Cristiano Ronaldo watched from the bench as Portugal opened the floodgates with Goncalo Ramos scoring a hat-trick in their 6-1 thumping of Switzerland, sending the Portuguese to the quarter-finals.
Cristiano Ronaldo being benched after his angry reaction to being substituted in Portugal’s loss to Korea was the headline before the game commenced. However, as the players took to the pitch, they showed how well they can take care of the business without their main man. A 21-year-old filled in his boots and how.
Goncalo Ramos opened the scoring in the 16th minute when he received the ball from Felix inside the area and turned to blast the ball into the top corner of the near post past Sommer.
Ramos didn’t have to wait long in the second half to get his second. It was two classic bits of wing play and Center forward movement by Dalot and Ramos, as the former beat his man on the right to put the ball in the box, with Ramos getting across his, to finish the move into the near post. 3-0 to Portugal.
Ramos was then involved as a creator when Otavio’s beautiful backheel pass on the left wing released Felix on a counterattack. Felix found Ramos, who on the turn, spotted Guerreiro and slotted the ball for the left-back to get in on the act.
Ramos then went on to secure his hat trick. Silva’s pass found Felix in the center, who released a perfectly weighted pass for Ramos to latch onto and dink the ball deliciously past an onrushing Sommer into the left-hand corner.
Ronnie, Another Cog In The Wheel..?
Ramos’s performance had everything you would want your center forward to do. Finishing, movement, defensive actions, and getting involved in the build-up. Many of the things one doesn’t see or expect a 38-year-old Cristiano to do.
Add to that the constant pressure of always playing the ball to him, even when he isn’t in the best of positions, making the play predictable and the moaning and groaning that comes when he doesn’t get the ball early or when his runs are ignored.
Not to say Cristiano Ronaldo still isn’t a world-class poacher. I belong to the Roy Keane school of thought, which believes that his struggles this season are as much down to his lack of pre-season and overall game time as any other factor, if not more. The same aging legs produced 24 goals last season for a horrid Manchester United side.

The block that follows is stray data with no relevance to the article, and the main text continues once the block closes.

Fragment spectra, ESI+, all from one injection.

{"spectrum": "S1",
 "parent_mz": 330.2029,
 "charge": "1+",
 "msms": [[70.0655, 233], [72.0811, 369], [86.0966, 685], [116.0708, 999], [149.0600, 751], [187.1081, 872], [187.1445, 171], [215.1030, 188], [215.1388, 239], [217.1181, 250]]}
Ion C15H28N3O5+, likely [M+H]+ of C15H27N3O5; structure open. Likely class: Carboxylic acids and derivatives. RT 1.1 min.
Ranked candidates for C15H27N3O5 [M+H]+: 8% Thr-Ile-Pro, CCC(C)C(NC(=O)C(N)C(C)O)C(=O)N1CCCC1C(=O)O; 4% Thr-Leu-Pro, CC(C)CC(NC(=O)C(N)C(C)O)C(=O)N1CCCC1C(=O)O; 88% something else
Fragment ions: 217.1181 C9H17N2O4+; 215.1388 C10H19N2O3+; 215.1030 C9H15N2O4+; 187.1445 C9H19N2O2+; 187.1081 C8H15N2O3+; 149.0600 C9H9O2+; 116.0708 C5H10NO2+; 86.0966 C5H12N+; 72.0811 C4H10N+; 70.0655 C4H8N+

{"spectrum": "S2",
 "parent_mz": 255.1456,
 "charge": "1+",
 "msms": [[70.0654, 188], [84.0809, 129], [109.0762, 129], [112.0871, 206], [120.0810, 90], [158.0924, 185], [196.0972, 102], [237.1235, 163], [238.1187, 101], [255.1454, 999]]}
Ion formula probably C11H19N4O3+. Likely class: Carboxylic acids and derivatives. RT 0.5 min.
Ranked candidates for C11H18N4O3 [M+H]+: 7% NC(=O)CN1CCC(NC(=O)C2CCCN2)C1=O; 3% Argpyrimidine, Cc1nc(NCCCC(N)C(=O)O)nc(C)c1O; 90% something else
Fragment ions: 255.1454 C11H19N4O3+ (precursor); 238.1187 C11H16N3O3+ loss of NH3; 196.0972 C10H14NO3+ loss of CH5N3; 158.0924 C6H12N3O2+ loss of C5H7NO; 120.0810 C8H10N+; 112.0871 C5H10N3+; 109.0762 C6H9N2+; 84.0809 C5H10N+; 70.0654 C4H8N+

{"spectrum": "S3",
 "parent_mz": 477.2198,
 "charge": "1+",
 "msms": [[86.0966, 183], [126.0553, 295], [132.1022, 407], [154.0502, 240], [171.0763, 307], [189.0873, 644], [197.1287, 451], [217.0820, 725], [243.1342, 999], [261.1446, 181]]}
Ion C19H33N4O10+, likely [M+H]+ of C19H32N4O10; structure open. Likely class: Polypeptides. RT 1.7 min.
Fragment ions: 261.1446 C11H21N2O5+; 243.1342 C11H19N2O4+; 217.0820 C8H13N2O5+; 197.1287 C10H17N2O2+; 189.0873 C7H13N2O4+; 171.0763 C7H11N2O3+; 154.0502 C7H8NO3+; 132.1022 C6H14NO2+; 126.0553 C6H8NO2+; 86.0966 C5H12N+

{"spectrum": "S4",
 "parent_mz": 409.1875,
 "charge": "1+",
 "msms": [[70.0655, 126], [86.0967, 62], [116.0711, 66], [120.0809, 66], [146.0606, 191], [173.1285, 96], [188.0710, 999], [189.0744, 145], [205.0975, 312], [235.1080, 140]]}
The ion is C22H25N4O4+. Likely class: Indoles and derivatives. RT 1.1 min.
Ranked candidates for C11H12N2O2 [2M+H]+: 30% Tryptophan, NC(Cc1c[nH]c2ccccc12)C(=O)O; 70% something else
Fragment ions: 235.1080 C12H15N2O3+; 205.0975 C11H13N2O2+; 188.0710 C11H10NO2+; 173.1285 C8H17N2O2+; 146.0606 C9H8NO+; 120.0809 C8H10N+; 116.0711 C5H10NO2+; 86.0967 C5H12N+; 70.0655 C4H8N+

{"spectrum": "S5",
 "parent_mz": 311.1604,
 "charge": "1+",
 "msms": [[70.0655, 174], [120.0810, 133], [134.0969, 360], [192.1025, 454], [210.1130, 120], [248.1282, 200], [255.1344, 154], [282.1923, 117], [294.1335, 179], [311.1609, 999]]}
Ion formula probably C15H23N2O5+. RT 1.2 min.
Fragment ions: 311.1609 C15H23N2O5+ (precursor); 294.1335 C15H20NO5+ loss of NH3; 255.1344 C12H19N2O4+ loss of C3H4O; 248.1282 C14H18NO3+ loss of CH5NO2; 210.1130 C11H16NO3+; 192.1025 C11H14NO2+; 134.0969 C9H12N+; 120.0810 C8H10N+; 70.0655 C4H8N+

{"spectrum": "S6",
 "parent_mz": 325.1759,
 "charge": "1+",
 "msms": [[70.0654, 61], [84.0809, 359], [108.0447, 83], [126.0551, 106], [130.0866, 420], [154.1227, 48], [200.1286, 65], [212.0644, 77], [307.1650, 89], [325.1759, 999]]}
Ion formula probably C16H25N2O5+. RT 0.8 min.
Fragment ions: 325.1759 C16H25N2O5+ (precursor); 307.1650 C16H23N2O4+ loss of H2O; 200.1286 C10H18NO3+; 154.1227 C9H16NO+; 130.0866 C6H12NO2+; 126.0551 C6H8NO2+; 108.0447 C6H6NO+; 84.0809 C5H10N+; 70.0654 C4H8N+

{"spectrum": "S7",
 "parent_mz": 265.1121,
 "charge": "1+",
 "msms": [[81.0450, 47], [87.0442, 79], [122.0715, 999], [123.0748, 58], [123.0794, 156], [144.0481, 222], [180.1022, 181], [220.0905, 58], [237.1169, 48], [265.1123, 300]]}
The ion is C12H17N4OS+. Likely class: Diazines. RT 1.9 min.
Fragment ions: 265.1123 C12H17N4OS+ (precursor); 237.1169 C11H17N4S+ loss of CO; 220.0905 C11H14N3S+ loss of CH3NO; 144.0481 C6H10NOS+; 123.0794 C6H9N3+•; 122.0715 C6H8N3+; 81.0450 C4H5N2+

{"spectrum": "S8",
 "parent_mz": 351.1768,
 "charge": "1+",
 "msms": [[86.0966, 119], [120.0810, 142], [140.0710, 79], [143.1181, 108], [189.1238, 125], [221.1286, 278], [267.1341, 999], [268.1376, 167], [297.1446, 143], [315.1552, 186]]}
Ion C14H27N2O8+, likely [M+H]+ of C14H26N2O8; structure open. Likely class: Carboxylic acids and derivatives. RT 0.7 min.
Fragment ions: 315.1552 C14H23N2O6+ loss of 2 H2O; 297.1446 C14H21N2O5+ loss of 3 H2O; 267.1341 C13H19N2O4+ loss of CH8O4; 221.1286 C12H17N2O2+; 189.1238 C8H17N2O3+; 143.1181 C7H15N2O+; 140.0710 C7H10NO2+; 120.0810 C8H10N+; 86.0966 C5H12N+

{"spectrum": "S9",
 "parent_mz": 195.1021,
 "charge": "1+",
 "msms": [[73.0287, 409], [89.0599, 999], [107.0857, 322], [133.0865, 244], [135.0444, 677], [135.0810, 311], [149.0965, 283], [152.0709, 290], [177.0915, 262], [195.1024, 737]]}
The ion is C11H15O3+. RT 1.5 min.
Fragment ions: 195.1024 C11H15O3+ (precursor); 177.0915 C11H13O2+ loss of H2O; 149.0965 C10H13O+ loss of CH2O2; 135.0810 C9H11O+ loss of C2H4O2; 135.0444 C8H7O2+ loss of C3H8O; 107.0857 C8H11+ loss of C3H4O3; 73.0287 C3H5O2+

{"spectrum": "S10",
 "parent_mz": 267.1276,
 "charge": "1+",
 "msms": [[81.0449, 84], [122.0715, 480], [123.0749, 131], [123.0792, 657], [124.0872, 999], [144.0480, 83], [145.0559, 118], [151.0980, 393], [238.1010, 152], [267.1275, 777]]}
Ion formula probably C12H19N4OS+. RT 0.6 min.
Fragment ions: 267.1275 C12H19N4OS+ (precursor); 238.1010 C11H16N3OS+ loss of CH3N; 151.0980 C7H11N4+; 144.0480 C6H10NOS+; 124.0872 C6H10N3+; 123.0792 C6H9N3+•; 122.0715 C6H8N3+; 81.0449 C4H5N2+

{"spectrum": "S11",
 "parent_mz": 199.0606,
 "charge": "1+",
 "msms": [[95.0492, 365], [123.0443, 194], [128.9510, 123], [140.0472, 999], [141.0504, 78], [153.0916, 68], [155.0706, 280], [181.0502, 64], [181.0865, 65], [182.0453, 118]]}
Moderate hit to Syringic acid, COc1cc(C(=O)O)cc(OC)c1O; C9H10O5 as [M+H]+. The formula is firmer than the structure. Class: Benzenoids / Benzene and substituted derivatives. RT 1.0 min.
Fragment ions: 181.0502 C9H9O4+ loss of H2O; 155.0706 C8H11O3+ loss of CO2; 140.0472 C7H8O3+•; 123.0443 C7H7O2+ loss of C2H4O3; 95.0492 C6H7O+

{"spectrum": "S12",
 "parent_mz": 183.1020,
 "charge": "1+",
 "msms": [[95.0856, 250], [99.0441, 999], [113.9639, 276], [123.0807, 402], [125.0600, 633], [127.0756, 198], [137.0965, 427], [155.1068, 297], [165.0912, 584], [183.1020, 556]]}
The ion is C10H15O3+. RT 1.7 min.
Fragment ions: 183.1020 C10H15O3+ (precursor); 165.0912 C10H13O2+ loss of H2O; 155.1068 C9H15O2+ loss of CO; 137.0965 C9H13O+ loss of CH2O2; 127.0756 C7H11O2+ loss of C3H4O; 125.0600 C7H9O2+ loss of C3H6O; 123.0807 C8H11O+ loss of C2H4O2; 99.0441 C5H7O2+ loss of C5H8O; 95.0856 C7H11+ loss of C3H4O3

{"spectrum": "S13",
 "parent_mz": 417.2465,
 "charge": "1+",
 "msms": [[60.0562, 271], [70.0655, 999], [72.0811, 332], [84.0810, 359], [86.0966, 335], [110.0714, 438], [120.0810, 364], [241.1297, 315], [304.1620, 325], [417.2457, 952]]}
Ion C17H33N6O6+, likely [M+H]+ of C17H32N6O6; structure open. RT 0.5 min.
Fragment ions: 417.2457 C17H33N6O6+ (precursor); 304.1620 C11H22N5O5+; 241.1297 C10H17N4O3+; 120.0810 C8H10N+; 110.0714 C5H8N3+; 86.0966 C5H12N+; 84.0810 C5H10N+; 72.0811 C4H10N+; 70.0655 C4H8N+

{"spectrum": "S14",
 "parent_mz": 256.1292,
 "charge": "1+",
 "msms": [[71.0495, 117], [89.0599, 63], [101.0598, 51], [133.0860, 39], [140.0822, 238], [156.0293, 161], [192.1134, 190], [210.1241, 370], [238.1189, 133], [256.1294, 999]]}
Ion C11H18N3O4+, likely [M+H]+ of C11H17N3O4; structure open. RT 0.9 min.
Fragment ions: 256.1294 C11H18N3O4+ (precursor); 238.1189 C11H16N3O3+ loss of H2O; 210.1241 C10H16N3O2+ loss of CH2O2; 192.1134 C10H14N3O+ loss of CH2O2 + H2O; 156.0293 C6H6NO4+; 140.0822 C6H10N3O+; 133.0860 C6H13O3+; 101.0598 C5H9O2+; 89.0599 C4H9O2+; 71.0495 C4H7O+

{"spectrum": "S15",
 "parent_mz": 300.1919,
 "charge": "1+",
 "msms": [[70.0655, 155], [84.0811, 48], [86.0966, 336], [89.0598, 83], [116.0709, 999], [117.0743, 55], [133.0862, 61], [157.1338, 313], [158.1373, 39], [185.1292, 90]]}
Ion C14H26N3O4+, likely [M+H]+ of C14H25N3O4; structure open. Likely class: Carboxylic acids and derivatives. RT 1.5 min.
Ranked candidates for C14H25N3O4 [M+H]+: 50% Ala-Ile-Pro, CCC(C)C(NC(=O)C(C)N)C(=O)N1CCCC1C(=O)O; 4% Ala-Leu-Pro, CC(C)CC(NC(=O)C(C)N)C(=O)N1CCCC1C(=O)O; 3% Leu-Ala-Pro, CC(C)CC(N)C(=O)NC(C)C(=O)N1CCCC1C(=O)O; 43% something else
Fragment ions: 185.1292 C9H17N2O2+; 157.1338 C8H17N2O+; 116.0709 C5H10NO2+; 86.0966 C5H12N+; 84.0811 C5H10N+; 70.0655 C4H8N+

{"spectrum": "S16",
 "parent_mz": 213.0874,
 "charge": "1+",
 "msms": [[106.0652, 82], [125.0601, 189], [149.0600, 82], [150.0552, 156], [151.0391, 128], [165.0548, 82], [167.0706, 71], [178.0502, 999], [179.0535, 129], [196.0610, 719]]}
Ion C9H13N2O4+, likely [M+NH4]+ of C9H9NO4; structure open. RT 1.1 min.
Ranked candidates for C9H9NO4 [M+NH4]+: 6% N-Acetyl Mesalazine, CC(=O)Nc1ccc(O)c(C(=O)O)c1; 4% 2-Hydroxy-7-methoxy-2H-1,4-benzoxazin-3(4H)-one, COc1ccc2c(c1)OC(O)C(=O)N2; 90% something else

Enough to suggest it could easily have been 30 goals or more had he played for a more balanced side like that of Chelsea. The question is, are these traits enough to make a team revolve around him, take his petulance that comes with it, or is it he who needs to revolve around the demands of the team?
Ronaldo was always petulant. He was never known for defensive contributions or tracking back or playing in a “system”. With him and Messi, the case was always of the team playing in a system and them doing what they do.
The difference was while other top-class strikers were giving 25 goals a season along with their work rate, tracking back, and other “sacrifices” for the team, Cristiano Ronaldo was giving 40-50 goals a season, even 60 at times. The reason being he wasn’t just a poacher.
He was a flying winger, with enough pace to be one of the fastest men on earth, trickery that would make the best defenders in the world shiver at the thought of being one-on-one with him, shot power that would make his 40-yard strikes as much of threat as any strike in the world and the finisher’s instinct and the movement, that he still carries. When you have a player who is outscoring teams in a season, you make him the system.
But now, finishing and movement inside the box are all Cristiano Ronaldo is left with, even on his best days. Enough to call him a world-class player, but just among other world-class talents in a team like Portugal.
Thus his needs are not beyond that of others, his importance doesn’t exceed that of other names on the team sheet and his attitude should be in line with whatever the norm is inside the camp. Not to say that on his day, he might not be better than other players on the team, but that’s the case with many of the world-class talents at Portugal’s disposal, from Bruno to Felix to Leao.
The dilemma for Coach Santos is that it might be ok for Portugal to not play him against Switzerland or even Morocco for that matter. But when the big boys come knocking, the Frances, Argentinas, and Brazils of the world, in one-off matches of huge importance, in the finals, and semifinals, moments will matter as much as systems.
And no one in the Portuguese team can boast of a similar knack for scoring, either from a moment of individual brilliance or a scruffy chance, other than one of the greatest players and probably the most clutch player of all time.
And you don’t need to roll back the years to find that. Villareal, Atlanta, and Antonio Conte, who faced a 37-year-old version of Cristiano Ronaldo, would tell you a similar tale. Does Cristiano still have that killer’s instinct or maybe powers do get wanned in periods as short as three months, this is the bet Santos will have to take in the coming days.